I'm also on a high because our garden has been transformed even further in the last 24 hours. After a week or so of preparations we have worked like Trojans to put in a retaining wall to terrace our lawn and install a floating wooden bridge from our driveway to our back entertaining area. Not to mention my Bear built me a gazebo (with curtains!) for my birthday. Visiting The Laurels (a formal garden in our town) and speaking to the amazing landscape architect there gave us so many ideas about how to improve our time outdoors (I'm also having him do our garden at the Kindergarten!). I'm truly feeling overwhelmed with blessings right now.
Working in our garden, earning myself some pretty nice blisters using ever garden tool imaginable, I was reflecting on how much has changed in our yard. We started with a bare block - not a single tree in sight. In the beginning we had no plan drawn up for us, little knowledge of gardening at all really. Very much like how our life with our big girl started. A completely blank slate.
When we first moved into our home we knew straight away we knew we wanted shade in our yard, so we planted shade trees. Today we are able to enjoy time outside with our girls because of the 'early intervention' we made with our back yard.
The early intervention we gave our big girl has many parallels. We wanted somewhere for our big girl to explore her own imagination, so we built her a tree house. She needed to do her physiotherapy at home, so we filled our yard with equipment. Our big girl needed to work on her core strength so we built her a driveway so she could use her scooter, bike and skateboard at home. She has had surgeries and therapies galore to improve the outcomes in her life. The sooner these we done/implemented, the sooner she could reap the benefits.
In those early days of researching what Down syndrome actually meant I found out: that life expectancies had risen sharply in the last few decades, that health risks were on the decline thanks to modern medicine, that independent living was an expectation now where it hadn't been as recently as the '70s and '80s. We no longer place children with DS in institutions. We provide them with as much therapy and support as we can, as soon as we can, and the end result is a much better opportunity of outcome. I can not overstate how blessed we were to start early intervention with our big girl at the age of two weeks, daunting though it was. Without it, we wouldn't be where we are today.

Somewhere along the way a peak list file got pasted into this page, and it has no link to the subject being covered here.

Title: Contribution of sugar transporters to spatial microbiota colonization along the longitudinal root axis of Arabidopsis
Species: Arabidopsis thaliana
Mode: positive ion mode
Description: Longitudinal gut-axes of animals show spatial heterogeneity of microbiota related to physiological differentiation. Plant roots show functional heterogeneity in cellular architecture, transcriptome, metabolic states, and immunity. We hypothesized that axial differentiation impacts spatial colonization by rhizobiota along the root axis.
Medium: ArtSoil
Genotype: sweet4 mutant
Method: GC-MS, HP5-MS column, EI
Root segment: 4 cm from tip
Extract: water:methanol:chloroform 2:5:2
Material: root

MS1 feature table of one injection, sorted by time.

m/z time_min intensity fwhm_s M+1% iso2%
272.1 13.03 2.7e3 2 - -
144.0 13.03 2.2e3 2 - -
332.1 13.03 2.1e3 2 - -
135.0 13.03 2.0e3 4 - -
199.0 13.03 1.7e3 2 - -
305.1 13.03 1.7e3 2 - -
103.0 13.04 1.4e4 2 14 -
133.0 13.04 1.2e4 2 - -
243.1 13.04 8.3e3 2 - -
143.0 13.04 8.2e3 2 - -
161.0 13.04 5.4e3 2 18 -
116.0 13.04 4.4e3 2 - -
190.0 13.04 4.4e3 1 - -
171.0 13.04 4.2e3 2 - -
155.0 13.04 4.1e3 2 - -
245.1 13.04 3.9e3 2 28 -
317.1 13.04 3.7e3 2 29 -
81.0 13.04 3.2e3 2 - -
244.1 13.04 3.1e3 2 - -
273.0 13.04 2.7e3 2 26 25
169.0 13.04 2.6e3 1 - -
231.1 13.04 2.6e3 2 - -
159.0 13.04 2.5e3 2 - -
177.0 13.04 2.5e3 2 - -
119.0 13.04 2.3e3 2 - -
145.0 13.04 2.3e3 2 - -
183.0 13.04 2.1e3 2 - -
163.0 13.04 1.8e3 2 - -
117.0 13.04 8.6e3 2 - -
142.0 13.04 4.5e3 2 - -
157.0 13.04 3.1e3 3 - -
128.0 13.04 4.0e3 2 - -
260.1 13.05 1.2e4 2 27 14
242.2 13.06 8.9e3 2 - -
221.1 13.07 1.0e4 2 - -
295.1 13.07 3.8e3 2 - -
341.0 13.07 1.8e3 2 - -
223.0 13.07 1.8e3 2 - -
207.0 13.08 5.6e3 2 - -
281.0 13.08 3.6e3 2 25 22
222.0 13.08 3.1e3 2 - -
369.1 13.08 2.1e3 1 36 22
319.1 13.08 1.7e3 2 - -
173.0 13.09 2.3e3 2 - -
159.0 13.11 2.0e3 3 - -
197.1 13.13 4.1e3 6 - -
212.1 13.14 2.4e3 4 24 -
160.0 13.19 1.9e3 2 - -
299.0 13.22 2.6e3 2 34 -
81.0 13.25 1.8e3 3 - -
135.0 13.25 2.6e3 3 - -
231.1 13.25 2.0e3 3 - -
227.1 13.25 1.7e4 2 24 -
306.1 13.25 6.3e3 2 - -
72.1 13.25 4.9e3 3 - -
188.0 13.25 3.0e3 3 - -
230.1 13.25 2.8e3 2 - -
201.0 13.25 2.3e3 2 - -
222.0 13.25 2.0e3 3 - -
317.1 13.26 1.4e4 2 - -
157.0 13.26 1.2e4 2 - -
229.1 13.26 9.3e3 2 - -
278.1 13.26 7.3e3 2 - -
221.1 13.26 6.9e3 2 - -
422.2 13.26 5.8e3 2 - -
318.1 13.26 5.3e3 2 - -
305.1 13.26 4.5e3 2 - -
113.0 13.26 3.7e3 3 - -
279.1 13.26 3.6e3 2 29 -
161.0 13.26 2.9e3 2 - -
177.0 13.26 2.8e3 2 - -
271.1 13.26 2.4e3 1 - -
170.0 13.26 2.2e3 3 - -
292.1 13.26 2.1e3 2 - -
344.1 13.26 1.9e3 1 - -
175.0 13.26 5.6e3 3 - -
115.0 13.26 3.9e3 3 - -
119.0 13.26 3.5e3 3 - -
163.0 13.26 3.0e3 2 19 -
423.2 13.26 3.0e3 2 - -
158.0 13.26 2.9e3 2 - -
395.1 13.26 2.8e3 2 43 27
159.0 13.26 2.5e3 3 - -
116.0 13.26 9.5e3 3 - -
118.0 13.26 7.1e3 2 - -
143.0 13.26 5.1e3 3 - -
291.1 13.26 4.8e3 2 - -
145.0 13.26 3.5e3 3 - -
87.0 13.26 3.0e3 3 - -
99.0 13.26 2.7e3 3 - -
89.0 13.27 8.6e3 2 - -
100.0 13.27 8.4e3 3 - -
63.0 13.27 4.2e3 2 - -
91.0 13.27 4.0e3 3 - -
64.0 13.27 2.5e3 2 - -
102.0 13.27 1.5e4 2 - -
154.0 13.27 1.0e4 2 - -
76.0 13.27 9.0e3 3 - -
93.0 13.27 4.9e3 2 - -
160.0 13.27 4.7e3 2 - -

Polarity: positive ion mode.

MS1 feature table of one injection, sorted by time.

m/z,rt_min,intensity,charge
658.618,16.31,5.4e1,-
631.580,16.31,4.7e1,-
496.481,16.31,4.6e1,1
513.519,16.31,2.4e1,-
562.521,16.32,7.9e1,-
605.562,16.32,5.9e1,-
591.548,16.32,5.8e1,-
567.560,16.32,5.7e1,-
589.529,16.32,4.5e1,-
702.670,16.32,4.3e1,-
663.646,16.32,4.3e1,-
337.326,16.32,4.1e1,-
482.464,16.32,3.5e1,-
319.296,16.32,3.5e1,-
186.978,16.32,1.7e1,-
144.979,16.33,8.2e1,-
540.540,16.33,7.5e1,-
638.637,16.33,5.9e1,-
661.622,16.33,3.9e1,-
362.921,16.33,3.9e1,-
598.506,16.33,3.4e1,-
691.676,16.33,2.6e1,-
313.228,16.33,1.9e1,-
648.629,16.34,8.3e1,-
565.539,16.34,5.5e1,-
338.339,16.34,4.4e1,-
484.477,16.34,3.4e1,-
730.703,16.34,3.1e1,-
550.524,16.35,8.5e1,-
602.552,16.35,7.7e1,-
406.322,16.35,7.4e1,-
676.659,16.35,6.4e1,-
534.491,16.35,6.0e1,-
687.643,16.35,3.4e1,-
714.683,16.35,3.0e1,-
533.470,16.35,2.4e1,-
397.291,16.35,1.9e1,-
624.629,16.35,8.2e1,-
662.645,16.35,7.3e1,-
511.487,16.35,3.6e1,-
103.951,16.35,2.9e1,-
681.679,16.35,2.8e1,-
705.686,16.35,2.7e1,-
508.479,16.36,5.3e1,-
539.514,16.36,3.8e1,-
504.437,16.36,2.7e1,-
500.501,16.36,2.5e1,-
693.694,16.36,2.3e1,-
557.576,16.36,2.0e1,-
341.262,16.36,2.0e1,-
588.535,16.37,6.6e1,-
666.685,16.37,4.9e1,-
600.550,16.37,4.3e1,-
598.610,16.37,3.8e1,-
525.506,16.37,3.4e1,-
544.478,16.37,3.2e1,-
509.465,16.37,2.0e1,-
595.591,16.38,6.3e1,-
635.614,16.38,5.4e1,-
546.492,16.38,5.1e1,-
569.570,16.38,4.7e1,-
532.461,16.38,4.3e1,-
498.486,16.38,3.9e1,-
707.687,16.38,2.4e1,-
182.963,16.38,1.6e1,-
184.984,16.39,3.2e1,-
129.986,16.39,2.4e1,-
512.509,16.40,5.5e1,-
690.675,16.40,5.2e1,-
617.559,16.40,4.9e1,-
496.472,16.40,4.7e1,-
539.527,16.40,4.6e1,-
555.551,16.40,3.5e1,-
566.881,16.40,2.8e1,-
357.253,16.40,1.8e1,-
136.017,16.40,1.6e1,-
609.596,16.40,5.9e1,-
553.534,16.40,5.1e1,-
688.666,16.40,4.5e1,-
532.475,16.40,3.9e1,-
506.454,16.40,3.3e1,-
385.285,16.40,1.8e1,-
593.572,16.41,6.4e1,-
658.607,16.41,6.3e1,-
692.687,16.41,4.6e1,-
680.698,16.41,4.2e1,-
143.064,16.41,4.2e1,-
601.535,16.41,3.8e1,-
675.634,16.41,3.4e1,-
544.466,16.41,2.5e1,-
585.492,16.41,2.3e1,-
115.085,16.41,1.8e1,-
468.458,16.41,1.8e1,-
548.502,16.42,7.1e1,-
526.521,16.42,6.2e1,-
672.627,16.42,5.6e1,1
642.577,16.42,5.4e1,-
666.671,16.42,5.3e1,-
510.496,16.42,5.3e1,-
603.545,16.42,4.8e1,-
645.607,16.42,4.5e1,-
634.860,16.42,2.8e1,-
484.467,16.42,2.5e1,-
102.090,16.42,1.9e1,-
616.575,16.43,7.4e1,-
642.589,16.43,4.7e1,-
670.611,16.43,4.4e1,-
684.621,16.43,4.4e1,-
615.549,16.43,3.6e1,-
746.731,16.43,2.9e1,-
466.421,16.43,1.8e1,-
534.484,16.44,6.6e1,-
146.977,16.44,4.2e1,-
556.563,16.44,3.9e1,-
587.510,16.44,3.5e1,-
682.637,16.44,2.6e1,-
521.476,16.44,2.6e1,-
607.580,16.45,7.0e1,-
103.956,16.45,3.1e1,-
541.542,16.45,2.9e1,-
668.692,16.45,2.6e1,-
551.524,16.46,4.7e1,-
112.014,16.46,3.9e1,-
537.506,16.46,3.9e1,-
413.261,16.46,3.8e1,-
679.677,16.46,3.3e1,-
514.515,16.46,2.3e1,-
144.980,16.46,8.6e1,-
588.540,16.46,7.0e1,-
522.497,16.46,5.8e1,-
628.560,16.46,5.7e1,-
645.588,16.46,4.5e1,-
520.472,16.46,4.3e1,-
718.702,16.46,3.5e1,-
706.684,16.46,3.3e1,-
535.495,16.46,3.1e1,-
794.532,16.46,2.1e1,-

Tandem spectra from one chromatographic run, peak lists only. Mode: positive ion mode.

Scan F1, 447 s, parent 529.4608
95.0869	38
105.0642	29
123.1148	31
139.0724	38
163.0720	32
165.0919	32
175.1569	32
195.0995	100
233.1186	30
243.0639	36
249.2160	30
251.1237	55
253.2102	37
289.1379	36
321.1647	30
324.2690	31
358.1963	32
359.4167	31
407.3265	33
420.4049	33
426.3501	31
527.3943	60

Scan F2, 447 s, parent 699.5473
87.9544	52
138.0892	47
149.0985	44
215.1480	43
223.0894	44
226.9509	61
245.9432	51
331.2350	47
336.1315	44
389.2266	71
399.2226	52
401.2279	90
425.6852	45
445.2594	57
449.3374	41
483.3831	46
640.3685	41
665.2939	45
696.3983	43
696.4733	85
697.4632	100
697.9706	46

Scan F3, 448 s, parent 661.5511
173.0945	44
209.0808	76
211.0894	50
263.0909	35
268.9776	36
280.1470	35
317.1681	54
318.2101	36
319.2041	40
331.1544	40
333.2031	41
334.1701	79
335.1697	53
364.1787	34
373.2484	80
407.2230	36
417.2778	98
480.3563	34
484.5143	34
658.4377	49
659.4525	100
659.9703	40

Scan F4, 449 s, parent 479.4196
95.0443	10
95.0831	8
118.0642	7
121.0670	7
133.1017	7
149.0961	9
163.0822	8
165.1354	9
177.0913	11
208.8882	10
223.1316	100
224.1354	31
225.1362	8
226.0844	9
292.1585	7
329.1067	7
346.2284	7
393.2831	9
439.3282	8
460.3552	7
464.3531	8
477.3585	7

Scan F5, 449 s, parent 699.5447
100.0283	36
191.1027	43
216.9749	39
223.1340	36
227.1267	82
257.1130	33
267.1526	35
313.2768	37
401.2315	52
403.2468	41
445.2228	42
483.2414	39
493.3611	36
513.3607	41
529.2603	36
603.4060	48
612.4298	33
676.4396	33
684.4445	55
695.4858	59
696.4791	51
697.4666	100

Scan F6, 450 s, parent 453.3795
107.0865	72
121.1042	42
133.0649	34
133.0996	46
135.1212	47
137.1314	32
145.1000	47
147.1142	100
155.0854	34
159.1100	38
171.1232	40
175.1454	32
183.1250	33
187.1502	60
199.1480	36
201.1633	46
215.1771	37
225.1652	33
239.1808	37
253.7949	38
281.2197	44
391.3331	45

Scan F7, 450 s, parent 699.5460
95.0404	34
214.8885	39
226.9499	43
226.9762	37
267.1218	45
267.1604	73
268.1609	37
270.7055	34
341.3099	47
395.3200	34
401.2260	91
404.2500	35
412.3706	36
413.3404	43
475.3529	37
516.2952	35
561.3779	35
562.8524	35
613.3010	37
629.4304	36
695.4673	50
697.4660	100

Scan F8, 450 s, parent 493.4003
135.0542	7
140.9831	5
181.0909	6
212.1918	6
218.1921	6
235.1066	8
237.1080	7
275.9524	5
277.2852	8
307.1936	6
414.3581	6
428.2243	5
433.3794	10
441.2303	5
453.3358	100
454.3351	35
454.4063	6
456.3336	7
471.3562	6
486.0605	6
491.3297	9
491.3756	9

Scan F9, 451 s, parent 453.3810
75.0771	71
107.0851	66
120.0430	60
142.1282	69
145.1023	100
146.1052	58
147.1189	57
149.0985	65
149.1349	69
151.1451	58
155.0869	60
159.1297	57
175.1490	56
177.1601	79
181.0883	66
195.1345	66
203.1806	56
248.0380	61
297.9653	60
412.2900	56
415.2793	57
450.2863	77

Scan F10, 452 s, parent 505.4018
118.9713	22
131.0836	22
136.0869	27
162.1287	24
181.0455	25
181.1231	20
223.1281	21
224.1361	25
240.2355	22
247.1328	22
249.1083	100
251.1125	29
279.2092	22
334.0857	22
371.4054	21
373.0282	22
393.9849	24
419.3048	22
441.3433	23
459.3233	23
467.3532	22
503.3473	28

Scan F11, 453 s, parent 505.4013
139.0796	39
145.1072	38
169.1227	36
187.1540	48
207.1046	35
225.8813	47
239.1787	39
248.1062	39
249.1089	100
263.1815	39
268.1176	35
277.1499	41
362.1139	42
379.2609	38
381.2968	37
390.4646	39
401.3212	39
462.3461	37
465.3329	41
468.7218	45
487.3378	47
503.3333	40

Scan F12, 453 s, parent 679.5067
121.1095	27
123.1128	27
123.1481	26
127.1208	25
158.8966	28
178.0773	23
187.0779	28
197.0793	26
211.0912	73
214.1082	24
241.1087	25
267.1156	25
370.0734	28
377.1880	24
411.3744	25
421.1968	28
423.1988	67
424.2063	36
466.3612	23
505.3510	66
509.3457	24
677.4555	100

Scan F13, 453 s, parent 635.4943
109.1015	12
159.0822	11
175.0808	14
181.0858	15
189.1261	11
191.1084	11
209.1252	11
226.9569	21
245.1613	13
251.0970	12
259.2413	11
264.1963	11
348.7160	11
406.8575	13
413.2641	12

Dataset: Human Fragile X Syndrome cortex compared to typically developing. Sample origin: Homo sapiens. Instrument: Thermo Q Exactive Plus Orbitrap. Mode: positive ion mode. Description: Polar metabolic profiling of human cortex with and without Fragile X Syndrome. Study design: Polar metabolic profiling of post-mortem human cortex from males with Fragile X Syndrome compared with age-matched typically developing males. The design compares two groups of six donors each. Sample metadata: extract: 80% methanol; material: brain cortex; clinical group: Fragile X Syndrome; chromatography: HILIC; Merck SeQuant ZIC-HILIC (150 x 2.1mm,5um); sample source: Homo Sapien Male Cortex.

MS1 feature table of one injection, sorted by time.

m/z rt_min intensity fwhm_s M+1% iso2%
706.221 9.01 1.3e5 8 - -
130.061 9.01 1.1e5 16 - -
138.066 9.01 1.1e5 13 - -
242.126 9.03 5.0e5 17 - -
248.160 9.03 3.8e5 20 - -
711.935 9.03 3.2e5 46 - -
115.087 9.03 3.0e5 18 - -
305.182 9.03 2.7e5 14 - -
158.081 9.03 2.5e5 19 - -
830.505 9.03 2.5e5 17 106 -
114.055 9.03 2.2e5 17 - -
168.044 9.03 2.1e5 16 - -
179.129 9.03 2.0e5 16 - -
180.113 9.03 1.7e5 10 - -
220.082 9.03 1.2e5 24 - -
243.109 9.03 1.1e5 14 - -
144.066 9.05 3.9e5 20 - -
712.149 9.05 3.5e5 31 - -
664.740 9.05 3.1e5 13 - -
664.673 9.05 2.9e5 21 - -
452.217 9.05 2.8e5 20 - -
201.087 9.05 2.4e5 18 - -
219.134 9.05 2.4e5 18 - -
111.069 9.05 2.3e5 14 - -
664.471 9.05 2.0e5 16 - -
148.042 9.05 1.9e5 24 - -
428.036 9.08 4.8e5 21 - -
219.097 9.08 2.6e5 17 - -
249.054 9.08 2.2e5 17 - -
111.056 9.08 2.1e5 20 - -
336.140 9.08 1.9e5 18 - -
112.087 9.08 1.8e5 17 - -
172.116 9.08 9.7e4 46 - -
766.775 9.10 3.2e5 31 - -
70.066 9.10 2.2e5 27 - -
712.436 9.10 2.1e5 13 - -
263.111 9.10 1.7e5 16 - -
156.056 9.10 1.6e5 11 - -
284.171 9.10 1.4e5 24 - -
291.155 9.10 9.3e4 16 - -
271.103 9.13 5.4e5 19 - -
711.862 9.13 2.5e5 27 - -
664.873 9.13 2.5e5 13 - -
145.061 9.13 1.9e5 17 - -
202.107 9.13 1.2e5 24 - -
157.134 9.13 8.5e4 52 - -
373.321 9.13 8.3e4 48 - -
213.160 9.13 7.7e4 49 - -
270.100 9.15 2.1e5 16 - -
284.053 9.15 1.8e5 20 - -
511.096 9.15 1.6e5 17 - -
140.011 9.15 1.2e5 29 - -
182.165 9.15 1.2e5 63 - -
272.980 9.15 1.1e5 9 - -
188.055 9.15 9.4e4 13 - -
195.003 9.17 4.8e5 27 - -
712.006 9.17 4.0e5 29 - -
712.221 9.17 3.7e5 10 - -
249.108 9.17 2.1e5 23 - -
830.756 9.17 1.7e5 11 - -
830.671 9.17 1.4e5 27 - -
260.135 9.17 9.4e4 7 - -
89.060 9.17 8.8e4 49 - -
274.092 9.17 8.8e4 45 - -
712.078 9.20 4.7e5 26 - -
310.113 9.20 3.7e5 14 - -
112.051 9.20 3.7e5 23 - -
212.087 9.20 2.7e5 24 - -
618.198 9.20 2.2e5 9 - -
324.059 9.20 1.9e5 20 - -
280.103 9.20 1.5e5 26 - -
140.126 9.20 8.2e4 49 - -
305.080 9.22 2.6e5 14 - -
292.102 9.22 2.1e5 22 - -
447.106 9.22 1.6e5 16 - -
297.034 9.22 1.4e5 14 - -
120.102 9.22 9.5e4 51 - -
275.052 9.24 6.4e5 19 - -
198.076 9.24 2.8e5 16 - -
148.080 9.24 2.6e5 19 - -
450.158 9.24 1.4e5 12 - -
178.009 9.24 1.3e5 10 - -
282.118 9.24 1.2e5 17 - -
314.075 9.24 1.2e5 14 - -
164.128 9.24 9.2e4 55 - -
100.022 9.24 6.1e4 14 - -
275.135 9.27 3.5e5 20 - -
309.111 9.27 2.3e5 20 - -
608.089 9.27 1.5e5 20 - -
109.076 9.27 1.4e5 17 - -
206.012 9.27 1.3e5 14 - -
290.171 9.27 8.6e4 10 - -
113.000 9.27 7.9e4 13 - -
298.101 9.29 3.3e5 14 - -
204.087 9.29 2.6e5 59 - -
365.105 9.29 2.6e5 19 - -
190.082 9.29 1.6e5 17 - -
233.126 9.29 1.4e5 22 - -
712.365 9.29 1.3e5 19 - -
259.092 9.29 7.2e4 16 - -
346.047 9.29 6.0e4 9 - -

Through my Masters I learnt the fiscal benefits that $1 spent in the first 5 years can save $6 in adulthood. I also learnt about all the 'at risk' categories, and now I am seeing them in the flesh rather than a text book. Low socio-economic backgrounds, premature births, emotionally dysfunctional homes, diagnosed disabilities, the list goes on. The thing they all have in common though, is that you can never start soon enough.
Through my personal experience and that of many close friends I have learnt that early childhood is such a critical learning period, it simply can not be underestimated. The lovely teachers who helped my then baby girl become the confident, literate young lady that she is today are the same teachers who in part inspired me to specialise in Special Education (the other part of inspiration came from my big girl!).
To have plans drawn up of what we would like our garden to look like but never do anything about it, to never do the hard work, would result in nothing. The same can be said for special education in general. We know where we would like our kids to be, but if we don't do something the moment our intuition tells us something is up, then we risk losing our best window of opportunity. The starting point can be an official diagnosis like ours was, or
- it could be knowing your bub was born premature,
- it could be seeing your boy doesn't fit in at playgroup,
- it could be hearing the kindy teacher say they're awfully quiet at kindy,
- it could be your girl is late to hit all the milestones
- it could just be your parental intuition,
As our needs have grown and changed, so has our garden, but if we hadn't planted a single tree, we'd still have nothing. If I want my garden to look like the Laurels in a few years, I need to be out there now, rotating my veggie patch and trimming the hedge.
March 21 is World Down Syndrome Day. The sooner we start to educate and eradicate the ignorance, the sooner we will live in a world where others can understand what it's like.